We've reached the point of getting serious when it comes to baseball's top awards. So let's take a close look at the races.
Rendon entered Wednesday as the National League leader in wins above replacement among position players (5.0). Harper ranks fourth at 4.4.
We can debate all day about how much stock we should put in WAR and whether pitchers (hello, David Schoenfield and Max Scherzer) should warrant an MVP vote. And we're probably not the first to the cause here, but let's look at Rendon in more basic terms. As one of my ESPN Stats & Information colleagues, Michael Bonzagni, wrote up in a report a few weeks ago, Rendon has played like "a man possessed" since his three-homer game against the New York Mets.
Consider this: Since April 30, he is leading the National League in two of the three slashline stats (batting average and slugging percentage) and ranks second in OBP at .342/.450/.685. His lead in slugging percentage is 71 points over Cody Bellinger. He ranks fourth in home runs (21) and third in RBIs (65).
He's a good, solid defensive player, which is important given Washington's infield. His six defensive runs saved match Wilmer Difo for the team lead. He's also six runs ahead of Harper and 22 runs better than Daniel Murphy defensively.
But here's the one hitch. Harper is great and also has public perception on his side (Westgate MVP odds: Harper 2-5 and Rendon 15-1). Harper's slashline is .327/.427/.622. He also has been their best big-moment hitter. Harper leads the majors in win probability added, which assesses the value of every plate appearance based on game situation. The gap between Harper and Rendon in this stat is massive (4.3 wins added to 1.9).
It's an interesting experience when stats conflict (and it probably speaks to the importance of incorporating win probability into WAR). But what it does in practical terms is that it potentially muddles up the vote. Which opens the door for
The other guys
The nice thing about the NL this season is that there are so many worthy players beyond vote-splitters Rendon, Harper and Scherzer.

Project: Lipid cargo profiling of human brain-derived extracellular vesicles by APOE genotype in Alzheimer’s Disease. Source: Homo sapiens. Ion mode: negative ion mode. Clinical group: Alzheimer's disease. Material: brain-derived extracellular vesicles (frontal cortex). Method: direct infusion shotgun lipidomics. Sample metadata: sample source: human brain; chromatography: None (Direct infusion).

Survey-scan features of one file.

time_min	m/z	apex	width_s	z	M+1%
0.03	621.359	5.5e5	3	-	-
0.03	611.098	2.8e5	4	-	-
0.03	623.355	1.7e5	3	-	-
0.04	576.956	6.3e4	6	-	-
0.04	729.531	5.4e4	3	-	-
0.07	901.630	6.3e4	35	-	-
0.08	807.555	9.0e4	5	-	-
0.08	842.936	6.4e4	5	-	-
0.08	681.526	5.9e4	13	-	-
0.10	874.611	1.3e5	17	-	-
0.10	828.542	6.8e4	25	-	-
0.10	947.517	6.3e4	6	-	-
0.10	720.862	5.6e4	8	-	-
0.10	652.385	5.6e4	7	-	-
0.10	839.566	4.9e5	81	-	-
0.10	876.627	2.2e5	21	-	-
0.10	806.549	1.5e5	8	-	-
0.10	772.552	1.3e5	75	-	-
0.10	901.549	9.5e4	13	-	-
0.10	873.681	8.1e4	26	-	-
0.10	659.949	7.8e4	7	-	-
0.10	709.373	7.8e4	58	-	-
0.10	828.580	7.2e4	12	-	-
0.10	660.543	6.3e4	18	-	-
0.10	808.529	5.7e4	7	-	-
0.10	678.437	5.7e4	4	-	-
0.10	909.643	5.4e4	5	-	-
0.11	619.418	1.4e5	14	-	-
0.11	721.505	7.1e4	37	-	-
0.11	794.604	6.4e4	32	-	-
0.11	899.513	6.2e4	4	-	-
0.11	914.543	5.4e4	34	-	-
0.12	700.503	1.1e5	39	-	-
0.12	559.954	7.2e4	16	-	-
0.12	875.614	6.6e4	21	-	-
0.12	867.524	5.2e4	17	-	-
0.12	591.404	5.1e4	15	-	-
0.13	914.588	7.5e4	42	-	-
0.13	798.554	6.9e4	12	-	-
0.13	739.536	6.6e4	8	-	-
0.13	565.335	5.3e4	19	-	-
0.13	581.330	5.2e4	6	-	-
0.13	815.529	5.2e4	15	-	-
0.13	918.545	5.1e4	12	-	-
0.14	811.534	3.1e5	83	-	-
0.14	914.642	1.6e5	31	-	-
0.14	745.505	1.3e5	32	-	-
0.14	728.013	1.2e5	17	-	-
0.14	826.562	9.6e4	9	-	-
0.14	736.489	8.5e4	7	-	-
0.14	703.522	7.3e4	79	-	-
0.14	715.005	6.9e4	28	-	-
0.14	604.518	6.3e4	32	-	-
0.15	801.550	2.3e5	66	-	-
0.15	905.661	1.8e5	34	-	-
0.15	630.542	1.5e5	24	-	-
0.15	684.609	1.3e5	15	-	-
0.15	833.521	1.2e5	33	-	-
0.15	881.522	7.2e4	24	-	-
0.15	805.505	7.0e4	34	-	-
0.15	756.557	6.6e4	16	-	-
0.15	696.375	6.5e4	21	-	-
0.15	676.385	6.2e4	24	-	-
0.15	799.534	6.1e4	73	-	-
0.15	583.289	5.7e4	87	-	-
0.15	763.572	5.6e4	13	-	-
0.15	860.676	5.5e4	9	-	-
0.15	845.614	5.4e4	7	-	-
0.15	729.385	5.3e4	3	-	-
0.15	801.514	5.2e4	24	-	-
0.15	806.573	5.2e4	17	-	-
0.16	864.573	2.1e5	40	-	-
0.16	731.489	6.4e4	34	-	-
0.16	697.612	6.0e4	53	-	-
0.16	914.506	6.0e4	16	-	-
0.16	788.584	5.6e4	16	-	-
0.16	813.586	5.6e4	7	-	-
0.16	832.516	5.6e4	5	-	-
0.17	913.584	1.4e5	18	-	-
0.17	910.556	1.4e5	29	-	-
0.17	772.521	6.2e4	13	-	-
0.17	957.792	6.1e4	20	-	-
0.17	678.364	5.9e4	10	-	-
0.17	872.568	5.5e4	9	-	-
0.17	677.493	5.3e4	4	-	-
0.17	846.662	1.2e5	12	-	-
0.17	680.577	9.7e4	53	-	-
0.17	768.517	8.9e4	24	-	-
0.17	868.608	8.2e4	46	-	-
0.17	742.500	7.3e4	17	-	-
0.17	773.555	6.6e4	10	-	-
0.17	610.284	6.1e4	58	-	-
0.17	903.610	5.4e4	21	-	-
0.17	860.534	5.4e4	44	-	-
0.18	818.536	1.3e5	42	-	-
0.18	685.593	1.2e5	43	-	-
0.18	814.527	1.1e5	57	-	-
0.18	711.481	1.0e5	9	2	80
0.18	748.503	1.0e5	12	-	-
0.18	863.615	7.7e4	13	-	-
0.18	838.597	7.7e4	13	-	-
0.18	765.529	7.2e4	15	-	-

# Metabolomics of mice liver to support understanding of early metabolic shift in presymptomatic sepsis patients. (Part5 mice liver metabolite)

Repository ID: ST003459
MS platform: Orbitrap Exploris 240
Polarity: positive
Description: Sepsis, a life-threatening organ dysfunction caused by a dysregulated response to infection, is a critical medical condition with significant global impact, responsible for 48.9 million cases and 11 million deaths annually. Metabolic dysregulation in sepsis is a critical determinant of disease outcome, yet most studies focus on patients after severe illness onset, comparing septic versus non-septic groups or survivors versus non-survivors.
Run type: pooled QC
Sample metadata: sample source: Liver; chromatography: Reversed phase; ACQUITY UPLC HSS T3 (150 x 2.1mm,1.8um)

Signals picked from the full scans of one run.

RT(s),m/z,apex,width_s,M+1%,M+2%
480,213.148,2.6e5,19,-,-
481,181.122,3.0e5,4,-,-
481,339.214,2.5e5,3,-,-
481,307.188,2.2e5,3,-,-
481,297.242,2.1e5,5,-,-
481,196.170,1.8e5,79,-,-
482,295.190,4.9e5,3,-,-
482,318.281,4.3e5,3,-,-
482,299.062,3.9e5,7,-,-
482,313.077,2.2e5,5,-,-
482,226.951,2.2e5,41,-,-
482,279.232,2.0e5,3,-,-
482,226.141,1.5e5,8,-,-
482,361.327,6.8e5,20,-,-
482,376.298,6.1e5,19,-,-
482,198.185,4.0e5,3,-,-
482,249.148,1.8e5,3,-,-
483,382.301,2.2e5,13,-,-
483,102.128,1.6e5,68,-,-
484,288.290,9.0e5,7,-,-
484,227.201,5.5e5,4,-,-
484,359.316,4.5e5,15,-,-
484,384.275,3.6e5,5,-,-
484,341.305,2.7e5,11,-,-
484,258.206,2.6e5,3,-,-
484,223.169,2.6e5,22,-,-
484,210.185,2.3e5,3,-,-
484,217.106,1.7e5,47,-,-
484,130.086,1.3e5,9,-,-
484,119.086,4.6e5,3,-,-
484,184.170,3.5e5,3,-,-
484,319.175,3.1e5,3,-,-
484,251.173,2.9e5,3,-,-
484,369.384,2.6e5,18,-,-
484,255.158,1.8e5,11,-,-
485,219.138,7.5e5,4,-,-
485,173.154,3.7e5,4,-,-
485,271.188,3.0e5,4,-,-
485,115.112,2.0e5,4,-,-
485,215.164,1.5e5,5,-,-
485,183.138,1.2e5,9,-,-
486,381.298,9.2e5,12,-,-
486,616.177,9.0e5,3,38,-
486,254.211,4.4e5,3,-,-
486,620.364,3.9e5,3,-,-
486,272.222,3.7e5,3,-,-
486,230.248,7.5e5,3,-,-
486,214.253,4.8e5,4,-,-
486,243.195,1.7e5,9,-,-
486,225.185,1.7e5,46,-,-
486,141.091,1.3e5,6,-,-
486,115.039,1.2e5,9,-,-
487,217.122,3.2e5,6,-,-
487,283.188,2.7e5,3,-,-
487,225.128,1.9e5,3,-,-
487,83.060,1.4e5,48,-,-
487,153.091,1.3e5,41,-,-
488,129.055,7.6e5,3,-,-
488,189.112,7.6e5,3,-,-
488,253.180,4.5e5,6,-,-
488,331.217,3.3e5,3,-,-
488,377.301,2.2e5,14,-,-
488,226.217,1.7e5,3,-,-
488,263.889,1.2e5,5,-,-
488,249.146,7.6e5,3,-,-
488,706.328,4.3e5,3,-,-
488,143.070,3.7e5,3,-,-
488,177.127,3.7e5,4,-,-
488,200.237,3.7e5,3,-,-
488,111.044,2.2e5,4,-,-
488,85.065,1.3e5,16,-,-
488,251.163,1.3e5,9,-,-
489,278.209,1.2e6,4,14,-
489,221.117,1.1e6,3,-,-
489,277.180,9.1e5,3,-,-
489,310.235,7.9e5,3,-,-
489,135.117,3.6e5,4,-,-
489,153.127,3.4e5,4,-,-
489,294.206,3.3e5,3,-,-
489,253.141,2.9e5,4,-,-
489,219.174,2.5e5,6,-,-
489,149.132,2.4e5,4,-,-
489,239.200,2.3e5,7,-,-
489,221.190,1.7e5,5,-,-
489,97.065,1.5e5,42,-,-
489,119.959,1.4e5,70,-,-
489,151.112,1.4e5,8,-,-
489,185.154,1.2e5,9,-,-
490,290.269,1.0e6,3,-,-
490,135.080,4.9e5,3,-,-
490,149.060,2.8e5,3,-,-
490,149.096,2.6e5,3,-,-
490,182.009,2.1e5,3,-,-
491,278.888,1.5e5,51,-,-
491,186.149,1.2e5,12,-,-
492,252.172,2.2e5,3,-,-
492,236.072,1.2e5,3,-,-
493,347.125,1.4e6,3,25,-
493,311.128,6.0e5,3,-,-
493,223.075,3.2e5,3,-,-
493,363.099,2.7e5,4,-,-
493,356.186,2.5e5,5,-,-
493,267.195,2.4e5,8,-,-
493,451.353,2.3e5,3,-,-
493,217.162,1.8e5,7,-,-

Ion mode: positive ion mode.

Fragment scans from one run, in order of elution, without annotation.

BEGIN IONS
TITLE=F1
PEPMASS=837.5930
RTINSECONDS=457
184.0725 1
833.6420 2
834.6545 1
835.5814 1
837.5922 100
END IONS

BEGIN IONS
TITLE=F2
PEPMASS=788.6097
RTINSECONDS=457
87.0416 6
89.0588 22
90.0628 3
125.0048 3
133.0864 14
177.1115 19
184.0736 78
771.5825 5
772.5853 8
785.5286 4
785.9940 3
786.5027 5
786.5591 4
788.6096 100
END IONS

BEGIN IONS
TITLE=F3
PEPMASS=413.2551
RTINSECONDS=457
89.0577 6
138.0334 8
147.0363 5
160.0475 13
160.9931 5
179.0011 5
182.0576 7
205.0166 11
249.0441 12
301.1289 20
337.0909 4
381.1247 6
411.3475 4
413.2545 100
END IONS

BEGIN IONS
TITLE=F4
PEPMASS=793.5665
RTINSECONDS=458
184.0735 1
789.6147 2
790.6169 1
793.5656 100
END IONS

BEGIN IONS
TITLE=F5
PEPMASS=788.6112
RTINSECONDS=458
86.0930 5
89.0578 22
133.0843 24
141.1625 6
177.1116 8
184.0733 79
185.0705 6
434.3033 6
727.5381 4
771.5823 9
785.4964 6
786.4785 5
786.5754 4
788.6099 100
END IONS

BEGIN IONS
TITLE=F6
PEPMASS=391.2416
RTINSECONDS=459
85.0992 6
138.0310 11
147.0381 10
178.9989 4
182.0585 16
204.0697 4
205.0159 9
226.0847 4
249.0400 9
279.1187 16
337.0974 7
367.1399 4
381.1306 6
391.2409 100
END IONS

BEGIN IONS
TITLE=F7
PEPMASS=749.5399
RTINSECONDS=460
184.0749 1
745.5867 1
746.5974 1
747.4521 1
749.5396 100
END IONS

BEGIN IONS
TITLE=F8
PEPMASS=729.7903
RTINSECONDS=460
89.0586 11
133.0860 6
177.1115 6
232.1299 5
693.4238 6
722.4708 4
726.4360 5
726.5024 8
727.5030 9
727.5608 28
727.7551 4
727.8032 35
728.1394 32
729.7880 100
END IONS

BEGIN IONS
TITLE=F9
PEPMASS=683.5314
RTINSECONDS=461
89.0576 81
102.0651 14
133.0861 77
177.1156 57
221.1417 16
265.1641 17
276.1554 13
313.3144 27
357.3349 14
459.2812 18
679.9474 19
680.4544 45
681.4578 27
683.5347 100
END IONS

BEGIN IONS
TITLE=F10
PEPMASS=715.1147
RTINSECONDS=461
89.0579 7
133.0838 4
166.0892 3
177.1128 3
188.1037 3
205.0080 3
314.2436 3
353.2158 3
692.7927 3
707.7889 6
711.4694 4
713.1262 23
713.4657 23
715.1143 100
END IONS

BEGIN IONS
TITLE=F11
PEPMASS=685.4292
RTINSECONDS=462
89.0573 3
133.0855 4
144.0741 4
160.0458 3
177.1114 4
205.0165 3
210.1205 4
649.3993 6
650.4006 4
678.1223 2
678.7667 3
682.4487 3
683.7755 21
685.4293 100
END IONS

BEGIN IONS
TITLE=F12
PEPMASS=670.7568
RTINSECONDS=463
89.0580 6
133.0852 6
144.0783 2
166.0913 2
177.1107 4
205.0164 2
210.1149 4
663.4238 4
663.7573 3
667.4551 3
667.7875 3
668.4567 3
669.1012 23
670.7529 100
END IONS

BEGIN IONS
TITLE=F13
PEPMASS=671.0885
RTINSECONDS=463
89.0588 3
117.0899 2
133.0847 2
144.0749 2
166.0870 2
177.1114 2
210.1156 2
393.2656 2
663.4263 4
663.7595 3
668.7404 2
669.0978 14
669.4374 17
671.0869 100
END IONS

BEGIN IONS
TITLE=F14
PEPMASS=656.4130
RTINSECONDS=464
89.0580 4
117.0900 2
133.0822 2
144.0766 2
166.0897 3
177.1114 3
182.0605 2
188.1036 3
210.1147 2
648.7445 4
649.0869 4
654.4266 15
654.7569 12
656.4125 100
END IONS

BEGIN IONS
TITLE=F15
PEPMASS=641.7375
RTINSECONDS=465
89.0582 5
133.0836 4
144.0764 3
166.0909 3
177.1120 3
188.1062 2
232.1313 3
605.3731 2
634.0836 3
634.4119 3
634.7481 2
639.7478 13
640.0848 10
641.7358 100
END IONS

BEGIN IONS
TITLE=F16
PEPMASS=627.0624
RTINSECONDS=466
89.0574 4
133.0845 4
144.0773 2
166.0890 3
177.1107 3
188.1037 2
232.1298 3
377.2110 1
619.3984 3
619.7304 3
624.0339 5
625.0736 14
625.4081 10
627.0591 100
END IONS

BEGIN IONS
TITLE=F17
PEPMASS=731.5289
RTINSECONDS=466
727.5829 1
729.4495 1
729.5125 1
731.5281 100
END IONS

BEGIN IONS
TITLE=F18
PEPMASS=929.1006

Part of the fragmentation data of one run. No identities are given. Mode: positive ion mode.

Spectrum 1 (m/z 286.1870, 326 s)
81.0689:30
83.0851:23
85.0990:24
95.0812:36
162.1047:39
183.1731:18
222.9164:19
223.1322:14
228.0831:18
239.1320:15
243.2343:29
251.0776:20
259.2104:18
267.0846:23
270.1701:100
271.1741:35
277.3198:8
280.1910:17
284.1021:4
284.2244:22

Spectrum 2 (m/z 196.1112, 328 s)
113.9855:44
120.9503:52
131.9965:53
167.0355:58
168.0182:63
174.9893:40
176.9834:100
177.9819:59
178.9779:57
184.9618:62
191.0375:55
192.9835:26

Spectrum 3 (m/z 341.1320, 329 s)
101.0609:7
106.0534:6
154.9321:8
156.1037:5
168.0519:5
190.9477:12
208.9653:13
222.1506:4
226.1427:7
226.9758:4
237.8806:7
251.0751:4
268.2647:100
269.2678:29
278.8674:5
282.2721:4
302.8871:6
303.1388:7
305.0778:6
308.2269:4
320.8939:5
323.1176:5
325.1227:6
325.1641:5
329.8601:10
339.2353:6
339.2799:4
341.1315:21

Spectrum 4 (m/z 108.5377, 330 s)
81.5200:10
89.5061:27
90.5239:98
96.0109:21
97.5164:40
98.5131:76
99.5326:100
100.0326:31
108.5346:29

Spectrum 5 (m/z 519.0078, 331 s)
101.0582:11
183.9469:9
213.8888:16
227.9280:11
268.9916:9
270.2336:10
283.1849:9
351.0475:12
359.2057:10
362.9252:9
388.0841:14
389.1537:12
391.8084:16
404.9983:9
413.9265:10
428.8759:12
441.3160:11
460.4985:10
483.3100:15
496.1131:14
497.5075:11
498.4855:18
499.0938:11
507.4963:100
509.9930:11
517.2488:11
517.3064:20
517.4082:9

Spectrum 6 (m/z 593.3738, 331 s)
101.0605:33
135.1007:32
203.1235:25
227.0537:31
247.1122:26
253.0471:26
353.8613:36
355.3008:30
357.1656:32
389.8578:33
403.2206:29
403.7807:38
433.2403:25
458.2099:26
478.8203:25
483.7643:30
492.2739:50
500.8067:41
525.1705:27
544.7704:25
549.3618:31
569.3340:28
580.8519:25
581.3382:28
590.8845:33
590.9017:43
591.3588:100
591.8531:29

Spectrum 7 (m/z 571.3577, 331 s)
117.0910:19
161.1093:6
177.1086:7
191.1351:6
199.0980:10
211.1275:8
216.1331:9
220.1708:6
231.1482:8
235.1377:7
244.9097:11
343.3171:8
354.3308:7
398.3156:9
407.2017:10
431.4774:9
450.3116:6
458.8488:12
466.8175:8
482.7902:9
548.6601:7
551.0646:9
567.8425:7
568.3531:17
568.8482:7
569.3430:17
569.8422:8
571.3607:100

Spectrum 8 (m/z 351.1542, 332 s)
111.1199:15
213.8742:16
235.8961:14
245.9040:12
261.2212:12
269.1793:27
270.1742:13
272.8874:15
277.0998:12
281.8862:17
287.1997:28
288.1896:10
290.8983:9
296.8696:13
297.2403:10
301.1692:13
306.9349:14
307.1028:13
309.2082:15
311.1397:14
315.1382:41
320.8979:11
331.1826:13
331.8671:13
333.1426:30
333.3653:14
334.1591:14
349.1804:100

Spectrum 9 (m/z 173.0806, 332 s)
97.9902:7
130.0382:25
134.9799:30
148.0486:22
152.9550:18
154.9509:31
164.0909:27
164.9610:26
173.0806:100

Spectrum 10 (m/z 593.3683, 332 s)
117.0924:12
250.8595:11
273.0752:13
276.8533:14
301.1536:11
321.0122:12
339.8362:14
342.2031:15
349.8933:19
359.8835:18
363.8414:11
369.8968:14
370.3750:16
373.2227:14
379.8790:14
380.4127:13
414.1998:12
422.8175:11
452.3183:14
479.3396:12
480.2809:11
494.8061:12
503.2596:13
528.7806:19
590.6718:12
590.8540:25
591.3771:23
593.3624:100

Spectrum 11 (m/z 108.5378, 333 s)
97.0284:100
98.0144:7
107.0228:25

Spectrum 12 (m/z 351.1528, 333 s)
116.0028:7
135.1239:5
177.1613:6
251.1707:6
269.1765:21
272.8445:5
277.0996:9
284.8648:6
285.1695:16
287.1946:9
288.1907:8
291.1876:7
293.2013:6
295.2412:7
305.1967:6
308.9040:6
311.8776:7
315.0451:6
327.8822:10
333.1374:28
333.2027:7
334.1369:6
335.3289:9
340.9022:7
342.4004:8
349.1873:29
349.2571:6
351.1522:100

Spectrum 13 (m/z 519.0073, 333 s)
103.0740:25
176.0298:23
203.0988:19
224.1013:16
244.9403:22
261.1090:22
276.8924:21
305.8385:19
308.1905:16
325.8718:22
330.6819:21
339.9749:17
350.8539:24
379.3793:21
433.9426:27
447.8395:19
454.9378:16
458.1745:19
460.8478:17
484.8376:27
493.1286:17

Arizona Diamondbacks first baseman Paul Goldschmidt is neck and neck in WAR with Rendon. He and the Colorado Rockies' Nolan Arenado are the most likely winners if the Nationals split the vote. Both are great gloves at their respective positions. Goldschmidt is a great all-around player who can run (rare for a first baseman). But there are plenty of great first basemen. Arenado stands out because there aren't a lot of great third basemen.
And then given the Los Angeles Dodgers' success, doesn't it seem like one of their players should be considered? I'd argue no, because though Justin Turner and Corey Seager have been terrific, the Dodgers' success is more predicated on a collection of the good than a dominance by the great (Kyle Farmer's walk-off hit on Sunday Night Baseball epitomized that).
Our pick right now? We purposely kept you in suspense. Boy, it's tough. Good thing there's still two months to decide.
NL Cy Young
OK, we'll put the pick up top for this one:
1. Max Scherzer
3. Pick 'em
The only potential issue here is the severity of Scherzer's injury, because as I've previously written, he's pitching like he's telling you, "You're going to have to rip the Cy Young Award from my hands."
He has made this very easy for a team that is "eh" defensively, racking up strikeouts at a rate of 12.4 per nine innings, limiting his walks and keeping the ball in the ballpark at an acceptable rate (1.1 per nine). He has been deserving of the "best pitcher in baseball" title.